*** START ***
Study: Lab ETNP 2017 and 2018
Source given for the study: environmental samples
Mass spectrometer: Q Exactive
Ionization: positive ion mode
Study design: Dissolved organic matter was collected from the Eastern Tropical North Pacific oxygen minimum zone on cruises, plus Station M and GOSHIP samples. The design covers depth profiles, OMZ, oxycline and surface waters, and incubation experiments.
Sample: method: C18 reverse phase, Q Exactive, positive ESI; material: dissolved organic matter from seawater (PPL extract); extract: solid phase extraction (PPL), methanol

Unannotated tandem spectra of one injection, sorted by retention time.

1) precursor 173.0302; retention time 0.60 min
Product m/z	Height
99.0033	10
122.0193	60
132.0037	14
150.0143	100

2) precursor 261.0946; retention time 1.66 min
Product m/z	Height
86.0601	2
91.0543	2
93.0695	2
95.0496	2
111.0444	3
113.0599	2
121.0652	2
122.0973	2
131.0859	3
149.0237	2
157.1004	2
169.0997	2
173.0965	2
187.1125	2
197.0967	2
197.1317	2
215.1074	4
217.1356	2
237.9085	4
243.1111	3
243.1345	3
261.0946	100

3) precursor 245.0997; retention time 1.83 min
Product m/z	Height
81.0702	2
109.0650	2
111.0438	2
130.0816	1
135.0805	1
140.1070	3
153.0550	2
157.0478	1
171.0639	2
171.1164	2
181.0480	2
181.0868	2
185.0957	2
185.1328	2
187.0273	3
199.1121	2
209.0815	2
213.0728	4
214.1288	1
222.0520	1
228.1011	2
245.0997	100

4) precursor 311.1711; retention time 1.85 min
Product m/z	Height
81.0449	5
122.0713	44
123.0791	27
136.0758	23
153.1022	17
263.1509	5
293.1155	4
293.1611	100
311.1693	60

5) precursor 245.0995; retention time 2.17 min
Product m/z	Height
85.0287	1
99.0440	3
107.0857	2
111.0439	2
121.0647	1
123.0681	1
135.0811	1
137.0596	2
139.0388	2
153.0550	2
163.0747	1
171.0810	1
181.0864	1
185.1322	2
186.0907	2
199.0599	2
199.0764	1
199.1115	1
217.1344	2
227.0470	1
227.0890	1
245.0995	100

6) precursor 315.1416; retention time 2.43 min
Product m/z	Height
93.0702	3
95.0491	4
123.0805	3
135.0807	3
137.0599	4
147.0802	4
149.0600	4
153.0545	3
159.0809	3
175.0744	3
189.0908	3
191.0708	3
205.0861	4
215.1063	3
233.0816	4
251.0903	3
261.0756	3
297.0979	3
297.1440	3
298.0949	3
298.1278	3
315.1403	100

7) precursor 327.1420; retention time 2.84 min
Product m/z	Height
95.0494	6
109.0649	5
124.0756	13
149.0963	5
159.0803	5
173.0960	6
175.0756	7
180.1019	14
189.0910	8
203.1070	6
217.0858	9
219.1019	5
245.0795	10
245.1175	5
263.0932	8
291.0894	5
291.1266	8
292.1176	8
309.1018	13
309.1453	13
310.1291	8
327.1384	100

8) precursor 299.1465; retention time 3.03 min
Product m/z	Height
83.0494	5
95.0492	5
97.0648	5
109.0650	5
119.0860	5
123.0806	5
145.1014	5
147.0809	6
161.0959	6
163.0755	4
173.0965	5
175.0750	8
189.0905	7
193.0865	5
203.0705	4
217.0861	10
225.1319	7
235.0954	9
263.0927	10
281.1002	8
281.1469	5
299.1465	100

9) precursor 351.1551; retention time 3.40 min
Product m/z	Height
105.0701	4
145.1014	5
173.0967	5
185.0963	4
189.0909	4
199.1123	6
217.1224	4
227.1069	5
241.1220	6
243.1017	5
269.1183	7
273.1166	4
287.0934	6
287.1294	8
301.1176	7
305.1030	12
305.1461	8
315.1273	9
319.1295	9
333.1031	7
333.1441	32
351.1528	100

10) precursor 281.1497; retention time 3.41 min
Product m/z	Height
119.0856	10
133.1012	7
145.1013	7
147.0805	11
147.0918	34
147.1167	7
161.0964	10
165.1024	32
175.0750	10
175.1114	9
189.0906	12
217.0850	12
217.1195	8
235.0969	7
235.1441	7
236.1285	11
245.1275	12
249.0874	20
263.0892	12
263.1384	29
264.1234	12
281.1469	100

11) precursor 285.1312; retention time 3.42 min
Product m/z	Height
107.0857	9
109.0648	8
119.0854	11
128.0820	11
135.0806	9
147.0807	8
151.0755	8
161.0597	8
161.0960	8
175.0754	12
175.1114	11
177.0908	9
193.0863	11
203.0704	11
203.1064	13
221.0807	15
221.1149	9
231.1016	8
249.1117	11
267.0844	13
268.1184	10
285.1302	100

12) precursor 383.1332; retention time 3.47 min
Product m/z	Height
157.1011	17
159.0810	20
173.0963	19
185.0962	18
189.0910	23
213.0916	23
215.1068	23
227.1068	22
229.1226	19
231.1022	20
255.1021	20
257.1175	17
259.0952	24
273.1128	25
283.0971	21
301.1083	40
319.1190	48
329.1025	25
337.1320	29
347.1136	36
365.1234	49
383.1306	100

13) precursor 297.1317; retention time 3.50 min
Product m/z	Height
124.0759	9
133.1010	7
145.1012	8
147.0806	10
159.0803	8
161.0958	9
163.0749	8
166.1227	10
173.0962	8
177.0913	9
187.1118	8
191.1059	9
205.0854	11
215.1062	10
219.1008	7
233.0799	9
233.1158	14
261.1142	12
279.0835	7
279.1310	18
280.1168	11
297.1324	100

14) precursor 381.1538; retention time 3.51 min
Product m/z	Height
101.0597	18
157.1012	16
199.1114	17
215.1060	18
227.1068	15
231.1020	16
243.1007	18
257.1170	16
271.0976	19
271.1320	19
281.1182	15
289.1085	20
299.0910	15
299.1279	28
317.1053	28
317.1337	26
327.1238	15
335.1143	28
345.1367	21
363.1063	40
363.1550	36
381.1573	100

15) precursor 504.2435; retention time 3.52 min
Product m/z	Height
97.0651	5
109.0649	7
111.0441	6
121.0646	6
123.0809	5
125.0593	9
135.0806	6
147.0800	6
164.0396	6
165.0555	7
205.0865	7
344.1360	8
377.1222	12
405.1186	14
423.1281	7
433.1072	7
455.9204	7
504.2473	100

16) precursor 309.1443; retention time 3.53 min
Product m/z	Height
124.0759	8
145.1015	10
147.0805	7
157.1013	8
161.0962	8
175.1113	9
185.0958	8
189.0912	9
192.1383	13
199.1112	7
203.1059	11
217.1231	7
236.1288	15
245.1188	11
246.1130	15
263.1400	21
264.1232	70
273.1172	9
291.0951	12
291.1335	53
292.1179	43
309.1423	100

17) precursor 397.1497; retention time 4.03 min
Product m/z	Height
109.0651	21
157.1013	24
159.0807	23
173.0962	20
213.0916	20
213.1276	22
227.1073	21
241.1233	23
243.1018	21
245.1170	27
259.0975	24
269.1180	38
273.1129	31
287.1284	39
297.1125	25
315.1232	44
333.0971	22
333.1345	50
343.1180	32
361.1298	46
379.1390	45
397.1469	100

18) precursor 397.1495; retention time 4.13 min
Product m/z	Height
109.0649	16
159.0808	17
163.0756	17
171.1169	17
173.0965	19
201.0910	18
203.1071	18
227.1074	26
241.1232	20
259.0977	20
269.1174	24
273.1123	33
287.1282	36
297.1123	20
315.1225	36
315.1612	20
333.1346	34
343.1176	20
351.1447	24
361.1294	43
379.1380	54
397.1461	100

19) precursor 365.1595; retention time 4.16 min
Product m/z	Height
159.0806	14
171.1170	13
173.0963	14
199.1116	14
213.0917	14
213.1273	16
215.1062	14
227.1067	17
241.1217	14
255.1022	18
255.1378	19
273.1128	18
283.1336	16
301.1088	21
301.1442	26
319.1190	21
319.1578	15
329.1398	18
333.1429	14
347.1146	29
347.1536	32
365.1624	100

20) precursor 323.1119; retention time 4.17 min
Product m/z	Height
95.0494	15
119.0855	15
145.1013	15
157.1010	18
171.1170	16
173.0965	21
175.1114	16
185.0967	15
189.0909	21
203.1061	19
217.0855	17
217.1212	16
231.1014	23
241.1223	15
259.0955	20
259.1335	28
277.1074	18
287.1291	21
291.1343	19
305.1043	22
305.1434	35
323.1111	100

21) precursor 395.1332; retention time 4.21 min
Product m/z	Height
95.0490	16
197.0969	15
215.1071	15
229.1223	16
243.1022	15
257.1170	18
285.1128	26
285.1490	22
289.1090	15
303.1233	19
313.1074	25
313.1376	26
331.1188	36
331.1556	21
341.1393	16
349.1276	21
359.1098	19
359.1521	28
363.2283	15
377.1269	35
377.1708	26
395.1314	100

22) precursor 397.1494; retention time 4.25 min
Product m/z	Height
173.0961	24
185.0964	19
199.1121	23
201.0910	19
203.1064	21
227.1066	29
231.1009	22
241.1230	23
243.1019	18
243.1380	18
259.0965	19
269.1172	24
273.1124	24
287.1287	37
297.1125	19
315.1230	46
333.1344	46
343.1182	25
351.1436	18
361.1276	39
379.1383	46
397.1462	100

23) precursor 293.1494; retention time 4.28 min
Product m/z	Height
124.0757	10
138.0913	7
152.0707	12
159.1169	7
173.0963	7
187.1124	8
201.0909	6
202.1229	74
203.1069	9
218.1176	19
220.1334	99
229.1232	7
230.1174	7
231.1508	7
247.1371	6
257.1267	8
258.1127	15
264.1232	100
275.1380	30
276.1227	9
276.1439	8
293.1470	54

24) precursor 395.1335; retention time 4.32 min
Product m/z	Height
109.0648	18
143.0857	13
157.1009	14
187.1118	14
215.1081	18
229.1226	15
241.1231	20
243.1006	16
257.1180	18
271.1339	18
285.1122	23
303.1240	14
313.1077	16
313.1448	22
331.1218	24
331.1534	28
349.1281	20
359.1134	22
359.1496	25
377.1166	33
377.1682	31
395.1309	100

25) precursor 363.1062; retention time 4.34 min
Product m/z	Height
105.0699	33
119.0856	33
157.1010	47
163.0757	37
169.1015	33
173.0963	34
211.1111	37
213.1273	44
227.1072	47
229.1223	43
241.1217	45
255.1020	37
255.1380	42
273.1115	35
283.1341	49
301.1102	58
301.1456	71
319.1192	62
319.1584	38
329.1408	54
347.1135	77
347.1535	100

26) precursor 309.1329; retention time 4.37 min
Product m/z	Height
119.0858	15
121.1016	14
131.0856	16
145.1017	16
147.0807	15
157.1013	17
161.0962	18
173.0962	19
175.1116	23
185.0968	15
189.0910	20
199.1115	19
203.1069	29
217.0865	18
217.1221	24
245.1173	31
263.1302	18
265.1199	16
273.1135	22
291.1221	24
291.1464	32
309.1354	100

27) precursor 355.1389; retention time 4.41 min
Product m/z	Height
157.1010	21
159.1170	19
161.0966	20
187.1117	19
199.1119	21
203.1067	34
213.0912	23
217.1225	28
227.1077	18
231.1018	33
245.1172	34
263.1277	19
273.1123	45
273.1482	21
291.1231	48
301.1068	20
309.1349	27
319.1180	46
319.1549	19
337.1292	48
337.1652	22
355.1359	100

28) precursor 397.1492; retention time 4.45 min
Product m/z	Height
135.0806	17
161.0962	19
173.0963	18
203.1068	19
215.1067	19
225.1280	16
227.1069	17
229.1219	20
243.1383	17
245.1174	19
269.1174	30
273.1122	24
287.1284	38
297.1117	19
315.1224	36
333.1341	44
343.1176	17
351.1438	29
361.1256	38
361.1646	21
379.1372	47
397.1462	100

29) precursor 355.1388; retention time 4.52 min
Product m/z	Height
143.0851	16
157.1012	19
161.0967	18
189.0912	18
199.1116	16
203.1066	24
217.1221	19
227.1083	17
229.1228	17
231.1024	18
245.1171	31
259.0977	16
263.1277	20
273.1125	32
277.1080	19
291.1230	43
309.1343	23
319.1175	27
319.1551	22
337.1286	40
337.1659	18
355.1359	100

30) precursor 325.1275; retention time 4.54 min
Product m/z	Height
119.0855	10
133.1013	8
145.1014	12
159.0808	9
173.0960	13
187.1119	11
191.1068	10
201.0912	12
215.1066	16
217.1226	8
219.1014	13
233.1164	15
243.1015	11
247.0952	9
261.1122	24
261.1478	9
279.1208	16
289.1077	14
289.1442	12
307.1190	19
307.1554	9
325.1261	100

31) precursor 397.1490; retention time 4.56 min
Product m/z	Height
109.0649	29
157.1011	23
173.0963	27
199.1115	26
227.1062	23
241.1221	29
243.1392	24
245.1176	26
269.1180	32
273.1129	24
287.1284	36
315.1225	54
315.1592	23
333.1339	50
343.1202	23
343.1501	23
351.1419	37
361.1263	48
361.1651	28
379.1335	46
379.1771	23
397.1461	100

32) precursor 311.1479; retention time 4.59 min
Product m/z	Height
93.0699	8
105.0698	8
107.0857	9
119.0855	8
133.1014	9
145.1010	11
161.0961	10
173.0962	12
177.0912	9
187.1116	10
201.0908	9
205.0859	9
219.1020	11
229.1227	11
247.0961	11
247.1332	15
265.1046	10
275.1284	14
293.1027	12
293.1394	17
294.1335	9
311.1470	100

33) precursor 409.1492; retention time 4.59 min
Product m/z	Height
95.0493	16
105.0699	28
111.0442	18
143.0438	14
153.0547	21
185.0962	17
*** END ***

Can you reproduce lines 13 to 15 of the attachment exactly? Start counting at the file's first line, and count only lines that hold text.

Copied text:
150.0143	100

2) precursor 261.0946; retention time 1.66 min
Product m/z	Height